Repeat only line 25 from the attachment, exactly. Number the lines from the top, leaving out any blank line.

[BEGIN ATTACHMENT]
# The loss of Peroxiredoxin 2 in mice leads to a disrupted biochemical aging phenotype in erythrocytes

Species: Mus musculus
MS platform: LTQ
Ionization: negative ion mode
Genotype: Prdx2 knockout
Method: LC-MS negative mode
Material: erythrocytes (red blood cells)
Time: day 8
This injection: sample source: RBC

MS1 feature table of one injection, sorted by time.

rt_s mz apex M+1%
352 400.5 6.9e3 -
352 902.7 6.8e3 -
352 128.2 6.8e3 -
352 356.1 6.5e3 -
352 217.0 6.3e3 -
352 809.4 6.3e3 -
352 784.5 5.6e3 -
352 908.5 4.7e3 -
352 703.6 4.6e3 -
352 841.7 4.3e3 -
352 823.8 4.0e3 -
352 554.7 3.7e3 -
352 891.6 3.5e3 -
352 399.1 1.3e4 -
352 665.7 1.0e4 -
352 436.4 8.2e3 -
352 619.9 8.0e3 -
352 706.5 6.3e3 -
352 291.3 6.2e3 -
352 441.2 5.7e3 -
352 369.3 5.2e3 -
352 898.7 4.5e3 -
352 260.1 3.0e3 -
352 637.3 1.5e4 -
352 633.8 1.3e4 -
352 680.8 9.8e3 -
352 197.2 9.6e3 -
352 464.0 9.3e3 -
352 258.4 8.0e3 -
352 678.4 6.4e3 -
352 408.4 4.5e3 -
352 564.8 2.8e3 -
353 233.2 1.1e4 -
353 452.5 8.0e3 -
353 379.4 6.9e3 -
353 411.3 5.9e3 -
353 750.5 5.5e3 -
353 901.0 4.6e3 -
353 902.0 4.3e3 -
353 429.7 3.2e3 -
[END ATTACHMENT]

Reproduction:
352 399.1 1.3e4 -